Incoming professor Nicole Bauer will specialize in European history, particularly French and Russian.
The history department is getting a fresh face this fall. Nicole Bauer, currently at the University of North Carolina at Chapel Hill, will be replacing Dr. Bradley, who is retiring in May.
In the fall, Bauer will teach Modern Europe, which surveys European history from the Protestant Reformation to present day, as well as the French Revolution.
The latter course hasn’t been taught for decades at TU. Bauer’s specialty is French history.
Teaching the French Revolution is important because it “is one of the most monumental things to have happened in Western history,” she said. “We get a lot of our modern ideas about politics from it.”
Bauer is also interested in teaching a course that would compare French, Russian, Iranian and other revolutions over time, according to Kristen Oertel, a chairperson and professor for TU’s history department. As Bauer is a cultural historian interested in looking at honor and gender among other things, she’s also considering offering a course on women in European history and a course on masculinity and honor in early modern Europe. The latter course, for instance, might “look at rituals like duels and try to understand them, a bit like anthropologists would.”
Bauer’s research also looks at the connection between secrecy and honor, such as how early modern Europeans used secrecy to maintain their research. “I’m attracted to tricky concepts like honor or complicated ideas related to religion because…I believe that history is a lot more than just economic forces affecting people,” she summarized.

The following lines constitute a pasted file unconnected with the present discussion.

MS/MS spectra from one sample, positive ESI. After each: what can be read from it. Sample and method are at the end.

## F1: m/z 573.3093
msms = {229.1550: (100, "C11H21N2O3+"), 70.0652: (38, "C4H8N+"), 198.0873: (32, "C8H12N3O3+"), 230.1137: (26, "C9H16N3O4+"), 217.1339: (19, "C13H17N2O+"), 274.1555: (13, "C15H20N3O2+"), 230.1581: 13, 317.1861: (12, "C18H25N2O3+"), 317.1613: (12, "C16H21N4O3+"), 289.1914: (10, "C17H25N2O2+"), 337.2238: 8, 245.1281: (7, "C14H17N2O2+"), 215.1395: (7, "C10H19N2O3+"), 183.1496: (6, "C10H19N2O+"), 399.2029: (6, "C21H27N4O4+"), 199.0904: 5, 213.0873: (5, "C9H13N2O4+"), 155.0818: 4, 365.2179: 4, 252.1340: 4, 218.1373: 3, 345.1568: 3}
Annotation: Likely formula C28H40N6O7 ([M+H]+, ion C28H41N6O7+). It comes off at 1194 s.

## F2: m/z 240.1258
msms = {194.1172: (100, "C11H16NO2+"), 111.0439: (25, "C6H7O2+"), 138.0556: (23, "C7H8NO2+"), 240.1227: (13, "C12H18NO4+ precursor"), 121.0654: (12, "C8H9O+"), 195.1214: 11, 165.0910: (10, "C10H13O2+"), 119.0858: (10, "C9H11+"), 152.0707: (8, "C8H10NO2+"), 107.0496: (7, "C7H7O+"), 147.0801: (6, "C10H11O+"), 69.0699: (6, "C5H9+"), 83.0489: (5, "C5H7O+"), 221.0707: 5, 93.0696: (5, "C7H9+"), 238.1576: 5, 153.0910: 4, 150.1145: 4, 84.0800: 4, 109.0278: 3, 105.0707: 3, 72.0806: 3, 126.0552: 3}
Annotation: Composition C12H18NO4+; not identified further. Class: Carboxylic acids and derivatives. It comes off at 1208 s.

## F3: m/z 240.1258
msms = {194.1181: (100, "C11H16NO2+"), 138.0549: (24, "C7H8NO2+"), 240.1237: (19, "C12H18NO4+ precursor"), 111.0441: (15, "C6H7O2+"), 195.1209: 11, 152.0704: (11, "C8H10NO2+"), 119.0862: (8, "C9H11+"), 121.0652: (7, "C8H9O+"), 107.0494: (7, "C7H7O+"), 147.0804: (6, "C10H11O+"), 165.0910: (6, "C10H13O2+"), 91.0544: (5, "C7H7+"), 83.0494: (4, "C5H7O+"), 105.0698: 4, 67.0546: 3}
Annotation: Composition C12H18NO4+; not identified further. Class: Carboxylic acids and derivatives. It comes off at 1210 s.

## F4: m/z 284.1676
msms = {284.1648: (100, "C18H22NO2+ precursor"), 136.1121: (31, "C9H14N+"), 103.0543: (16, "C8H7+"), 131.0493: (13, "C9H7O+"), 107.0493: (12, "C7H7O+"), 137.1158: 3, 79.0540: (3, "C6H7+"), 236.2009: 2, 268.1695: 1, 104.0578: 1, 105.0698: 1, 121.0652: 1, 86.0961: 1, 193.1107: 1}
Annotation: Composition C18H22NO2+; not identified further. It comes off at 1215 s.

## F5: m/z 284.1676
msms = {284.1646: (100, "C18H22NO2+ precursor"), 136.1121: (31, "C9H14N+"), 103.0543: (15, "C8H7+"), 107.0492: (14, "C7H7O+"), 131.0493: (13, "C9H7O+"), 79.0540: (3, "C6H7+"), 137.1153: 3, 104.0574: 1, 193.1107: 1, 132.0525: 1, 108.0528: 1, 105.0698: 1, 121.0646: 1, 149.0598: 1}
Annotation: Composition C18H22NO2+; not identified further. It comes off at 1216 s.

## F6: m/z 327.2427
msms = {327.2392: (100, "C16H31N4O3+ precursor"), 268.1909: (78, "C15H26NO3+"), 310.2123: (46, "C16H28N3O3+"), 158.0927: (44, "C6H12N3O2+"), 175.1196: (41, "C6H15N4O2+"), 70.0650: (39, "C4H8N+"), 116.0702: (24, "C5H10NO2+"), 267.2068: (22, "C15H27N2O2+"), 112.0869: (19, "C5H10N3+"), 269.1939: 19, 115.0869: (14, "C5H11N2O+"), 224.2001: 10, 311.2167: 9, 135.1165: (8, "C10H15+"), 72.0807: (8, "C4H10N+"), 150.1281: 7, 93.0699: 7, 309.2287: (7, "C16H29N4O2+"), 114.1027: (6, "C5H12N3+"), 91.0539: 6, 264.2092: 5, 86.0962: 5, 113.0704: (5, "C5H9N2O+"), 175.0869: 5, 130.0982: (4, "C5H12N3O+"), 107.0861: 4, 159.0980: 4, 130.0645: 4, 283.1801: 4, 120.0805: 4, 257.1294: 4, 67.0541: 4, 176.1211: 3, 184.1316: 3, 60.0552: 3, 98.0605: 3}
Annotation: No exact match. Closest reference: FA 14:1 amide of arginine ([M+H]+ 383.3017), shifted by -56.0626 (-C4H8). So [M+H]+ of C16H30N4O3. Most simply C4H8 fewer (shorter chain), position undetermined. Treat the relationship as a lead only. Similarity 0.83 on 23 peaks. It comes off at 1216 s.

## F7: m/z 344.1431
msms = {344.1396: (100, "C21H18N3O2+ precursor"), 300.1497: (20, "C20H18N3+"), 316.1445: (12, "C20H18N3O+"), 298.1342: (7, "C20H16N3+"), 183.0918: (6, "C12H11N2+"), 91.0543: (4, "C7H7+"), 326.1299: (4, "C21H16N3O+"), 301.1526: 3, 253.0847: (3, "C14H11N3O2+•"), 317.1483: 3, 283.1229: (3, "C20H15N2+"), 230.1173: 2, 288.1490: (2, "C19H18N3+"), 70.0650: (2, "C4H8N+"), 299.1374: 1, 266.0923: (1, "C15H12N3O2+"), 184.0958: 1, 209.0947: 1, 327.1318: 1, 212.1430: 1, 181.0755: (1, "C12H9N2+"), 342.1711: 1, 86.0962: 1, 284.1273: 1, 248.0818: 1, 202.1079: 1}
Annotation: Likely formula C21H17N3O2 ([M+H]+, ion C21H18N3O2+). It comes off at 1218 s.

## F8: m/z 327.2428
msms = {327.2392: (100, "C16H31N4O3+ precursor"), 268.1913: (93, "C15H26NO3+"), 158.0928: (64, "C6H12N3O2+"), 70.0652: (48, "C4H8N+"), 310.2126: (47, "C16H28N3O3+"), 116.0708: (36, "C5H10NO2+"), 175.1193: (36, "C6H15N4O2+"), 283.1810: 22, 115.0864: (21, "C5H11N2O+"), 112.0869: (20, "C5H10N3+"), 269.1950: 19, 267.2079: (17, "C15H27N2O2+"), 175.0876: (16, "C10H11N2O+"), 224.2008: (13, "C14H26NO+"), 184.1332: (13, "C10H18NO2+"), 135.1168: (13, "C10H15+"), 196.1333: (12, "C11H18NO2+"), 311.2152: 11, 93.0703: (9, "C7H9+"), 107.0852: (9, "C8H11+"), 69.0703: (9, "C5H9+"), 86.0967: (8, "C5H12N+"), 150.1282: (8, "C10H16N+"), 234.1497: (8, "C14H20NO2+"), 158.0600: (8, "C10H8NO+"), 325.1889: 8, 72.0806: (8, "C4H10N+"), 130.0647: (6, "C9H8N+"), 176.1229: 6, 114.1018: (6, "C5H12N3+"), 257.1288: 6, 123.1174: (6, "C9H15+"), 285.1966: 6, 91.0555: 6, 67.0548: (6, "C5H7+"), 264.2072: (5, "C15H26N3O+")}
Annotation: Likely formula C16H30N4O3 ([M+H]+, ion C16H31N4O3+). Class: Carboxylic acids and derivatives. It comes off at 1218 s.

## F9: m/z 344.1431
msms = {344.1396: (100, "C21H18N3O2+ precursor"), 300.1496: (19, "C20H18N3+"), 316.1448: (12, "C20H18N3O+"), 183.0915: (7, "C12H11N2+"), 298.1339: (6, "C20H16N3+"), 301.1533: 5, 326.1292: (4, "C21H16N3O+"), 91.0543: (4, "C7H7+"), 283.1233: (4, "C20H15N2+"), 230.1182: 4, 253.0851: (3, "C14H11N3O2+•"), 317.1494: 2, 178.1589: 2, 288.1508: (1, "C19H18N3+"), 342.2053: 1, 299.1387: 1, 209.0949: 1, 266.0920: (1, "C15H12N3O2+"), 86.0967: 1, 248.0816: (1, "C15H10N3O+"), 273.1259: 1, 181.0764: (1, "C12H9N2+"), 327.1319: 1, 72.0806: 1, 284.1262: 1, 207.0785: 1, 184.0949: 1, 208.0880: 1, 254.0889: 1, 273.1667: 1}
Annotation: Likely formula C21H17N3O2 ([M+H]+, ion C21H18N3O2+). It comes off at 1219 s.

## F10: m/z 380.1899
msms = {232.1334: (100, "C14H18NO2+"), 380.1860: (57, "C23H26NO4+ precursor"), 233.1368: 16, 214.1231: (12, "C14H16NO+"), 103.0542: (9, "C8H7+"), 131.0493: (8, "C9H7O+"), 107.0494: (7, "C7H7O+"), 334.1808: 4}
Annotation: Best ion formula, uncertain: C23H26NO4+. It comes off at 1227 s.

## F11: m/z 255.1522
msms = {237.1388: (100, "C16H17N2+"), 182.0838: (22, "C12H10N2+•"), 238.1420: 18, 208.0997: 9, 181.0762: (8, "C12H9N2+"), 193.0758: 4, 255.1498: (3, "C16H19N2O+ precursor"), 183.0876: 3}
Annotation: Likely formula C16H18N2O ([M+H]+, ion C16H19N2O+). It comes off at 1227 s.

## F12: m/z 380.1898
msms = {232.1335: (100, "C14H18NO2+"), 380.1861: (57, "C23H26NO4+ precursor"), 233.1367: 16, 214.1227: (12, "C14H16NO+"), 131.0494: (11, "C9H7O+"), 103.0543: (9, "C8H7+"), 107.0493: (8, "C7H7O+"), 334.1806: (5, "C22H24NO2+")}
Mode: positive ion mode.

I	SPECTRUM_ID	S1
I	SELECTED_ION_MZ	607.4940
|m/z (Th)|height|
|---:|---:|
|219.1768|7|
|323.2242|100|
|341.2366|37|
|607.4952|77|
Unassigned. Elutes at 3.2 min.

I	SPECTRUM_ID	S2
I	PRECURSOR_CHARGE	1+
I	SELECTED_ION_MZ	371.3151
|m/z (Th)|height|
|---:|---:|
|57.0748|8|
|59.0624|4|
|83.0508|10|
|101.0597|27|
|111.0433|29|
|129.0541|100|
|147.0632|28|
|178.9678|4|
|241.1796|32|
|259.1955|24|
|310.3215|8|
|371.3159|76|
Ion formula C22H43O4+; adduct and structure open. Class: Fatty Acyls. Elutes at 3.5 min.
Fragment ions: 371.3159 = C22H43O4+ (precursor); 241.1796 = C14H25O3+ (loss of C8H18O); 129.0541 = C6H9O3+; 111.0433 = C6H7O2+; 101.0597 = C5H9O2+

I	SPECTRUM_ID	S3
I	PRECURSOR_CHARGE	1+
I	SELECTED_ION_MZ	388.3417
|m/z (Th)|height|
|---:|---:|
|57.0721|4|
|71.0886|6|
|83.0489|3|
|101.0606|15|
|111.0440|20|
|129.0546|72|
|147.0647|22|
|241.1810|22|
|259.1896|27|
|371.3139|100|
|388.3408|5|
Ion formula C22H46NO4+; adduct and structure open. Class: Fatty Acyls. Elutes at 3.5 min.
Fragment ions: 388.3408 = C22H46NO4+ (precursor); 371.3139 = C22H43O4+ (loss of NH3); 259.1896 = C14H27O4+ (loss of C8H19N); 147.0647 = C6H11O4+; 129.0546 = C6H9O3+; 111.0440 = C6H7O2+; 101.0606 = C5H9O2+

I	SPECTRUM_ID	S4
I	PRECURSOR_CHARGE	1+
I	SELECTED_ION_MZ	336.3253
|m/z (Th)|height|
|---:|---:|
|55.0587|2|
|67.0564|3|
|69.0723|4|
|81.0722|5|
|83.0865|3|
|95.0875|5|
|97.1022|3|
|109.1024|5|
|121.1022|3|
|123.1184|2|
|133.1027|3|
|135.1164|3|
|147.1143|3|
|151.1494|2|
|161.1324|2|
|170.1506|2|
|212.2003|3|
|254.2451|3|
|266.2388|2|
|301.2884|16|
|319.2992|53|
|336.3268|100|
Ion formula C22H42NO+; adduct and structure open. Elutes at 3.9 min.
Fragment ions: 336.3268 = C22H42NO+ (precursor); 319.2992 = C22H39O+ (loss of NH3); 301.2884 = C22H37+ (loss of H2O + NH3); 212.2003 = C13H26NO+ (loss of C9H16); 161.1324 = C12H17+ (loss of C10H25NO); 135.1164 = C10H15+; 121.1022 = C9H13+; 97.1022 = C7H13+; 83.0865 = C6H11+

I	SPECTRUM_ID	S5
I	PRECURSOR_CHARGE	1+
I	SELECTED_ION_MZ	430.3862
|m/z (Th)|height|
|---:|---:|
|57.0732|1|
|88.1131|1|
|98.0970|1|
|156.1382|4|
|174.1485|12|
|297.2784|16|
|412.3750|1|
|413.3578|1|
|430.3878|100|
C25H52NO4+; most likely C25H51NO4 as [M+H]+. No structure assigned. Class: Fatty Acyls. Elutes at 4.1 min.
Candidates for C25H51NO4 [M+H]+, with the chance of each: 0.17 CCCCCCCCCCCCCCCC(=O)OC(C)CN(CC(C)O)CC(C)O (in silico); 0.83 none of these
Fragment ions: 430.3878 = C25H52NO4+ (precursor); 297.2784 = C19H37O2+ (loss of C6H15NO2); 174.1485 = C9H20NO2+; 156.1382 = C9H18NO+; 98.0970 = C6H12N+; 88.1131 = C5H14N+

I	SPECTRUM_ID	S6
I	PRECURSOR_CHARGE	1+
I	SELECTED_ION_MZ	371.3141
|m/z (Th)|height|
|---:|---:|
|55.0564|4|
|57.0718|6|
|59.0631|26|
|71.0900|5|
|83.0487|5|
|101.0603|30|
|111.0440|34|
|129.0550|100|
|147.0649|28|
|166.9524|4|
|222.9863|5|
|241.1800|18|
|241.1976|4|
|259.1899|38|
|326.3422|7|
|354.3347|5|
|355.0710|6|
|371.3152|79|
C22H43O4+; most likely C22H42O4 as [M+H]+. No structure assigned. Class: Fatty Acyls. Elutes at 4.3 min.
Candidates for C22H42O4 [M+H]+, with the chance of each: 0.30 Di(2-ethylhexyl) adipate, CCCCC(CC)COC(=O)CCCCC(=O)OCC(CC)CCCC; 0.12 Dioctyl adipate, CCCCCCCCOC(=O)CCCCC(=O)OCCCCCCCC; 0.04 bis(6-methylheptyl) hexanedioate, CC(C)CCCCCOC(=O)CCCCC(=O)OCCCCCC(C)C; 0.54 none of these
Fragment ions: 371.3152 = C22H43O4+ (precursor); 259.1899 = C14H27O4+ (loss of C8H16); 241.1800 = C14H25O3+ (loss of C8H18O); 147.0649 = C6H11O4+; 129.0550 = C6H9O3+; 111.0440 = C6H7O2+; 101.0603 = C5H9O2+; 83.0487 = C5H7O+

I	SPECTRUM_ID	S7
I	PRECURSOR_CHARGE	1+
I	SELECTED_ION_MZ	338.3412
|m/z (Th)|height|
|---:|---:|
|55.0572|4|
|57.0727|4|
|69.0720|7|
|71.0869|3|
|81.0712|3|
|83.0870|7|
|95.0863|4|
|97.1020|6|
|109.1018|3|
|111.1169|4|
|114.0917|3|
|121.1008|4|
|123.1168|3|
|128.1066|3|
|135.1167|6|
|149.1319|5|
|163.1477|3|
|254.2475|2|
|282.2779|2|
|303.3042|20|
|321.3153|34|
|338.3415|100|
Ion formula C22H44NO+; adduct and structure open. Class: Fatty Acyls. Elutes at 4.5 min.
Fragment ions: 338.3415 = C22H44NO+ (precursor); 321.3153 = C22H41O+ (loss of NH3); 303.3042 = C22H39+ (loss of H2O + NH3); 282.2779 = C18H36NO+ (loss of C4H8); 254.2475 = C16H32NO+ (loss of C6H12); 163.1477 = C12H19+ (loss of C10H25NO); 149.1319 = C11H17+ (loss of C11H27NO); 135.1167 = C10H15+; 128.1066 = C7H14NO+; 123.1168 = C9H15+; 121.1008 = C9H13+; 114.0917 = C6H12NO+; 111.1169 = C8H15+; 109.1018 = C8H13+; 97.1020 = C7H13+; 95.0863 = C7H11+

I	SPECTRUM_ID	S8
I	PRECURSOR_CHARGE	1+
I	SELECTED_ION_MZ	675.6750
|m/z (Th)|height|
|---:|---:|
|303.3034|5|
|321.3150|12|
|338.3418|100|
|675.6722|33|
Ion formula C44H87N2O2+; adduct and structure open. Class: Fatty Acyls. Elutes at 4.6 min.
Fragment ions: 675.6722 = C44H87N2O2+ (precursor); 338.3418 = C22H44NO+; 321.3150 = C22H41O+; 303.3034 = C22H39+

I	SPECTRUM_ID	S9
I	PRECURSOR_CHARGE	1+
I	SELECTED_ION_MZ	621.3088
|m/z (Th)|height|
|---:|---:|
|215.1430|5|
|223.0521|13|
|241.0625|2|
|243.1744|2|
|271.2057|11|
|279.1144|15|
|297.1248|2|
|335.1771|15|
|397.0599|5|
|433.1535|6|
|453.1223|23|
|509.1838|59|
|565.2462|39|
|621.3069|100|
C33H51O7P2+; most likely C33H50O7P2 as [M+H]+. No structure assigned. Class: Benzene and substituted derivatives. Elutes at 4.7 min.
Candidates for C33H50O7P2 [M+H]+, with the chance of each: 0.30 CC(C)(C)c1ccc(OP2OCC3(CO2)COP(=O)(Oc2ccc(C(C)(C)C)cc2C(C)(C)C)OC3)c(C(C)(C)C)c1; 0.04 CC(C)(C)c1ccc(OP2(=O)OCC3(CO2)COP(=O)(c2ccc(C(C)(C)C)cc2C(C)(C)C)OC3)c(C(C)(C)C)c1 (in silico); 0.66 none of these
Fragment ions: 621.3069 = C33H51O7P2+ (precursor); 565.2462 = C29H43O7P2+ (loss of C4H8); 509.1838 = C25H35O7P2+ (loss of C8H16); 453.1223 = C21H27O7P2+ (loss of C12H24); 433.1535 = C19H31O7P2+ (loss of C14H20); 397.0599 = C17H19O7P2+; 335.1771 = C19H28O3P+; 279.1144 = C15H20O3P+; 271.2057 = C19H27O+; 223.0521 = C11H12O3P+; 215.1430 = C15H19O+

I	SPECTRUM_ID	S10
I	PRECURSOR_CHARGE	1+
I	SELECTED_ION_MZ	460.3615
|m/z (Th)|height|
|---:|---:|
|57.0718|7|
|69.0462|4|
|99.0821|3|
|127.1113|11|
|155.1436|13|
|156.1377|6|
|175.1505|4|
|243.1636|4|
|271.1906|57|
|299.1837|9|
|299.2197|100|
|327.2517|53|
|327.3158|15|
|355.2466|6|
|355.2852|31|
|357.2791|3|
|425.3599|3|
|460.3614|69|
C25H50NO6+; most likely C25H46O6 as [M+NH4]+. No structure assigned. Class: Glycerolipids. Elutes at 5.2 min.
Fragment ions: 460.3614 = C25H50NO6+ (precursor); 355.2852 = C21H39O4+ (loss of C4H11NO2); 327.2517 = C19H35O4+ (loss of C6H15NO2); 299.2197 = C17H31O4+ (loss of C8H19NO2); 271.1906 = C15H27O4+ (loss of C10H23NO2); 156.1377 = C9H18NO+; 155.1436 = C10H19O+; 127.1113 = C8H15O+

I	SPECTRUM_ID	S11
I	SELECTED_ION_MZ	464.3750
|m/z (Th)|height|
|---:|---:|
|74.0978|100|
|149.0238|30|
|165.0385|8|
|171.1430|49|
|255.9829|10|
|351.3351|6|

The history department has lacked a professor specializing in Europe since 2011, when Dr. Jay Gellar left, Oertel said. With Dr. Bradley leaving, the department also loses their Russian specialist.
215 candidates applied for the position, which the department narrowed down to 15 for a Skype interview and three to bring to campus. Bauer was chosen for her academic pedigree, student reviews and research potential.
“Her research on secrecy and scandal in the French Revolution looked very promising for publication and scholarly significance,” Oertel said.
Bauer attended the University of California at Berkeley for her B.A., Yale for her M.A. and UNC-Chapel Hill for her Ph.D.
Bauer said visiting TU showed her the history department was “dynamic and interested in public humanities or public outreach,” which was part of TU’s attraction.
The students also appeared to be “sharp, lively, enjoy their classes and like their teachers,” she said. “Overall there was a pretty good vibe.”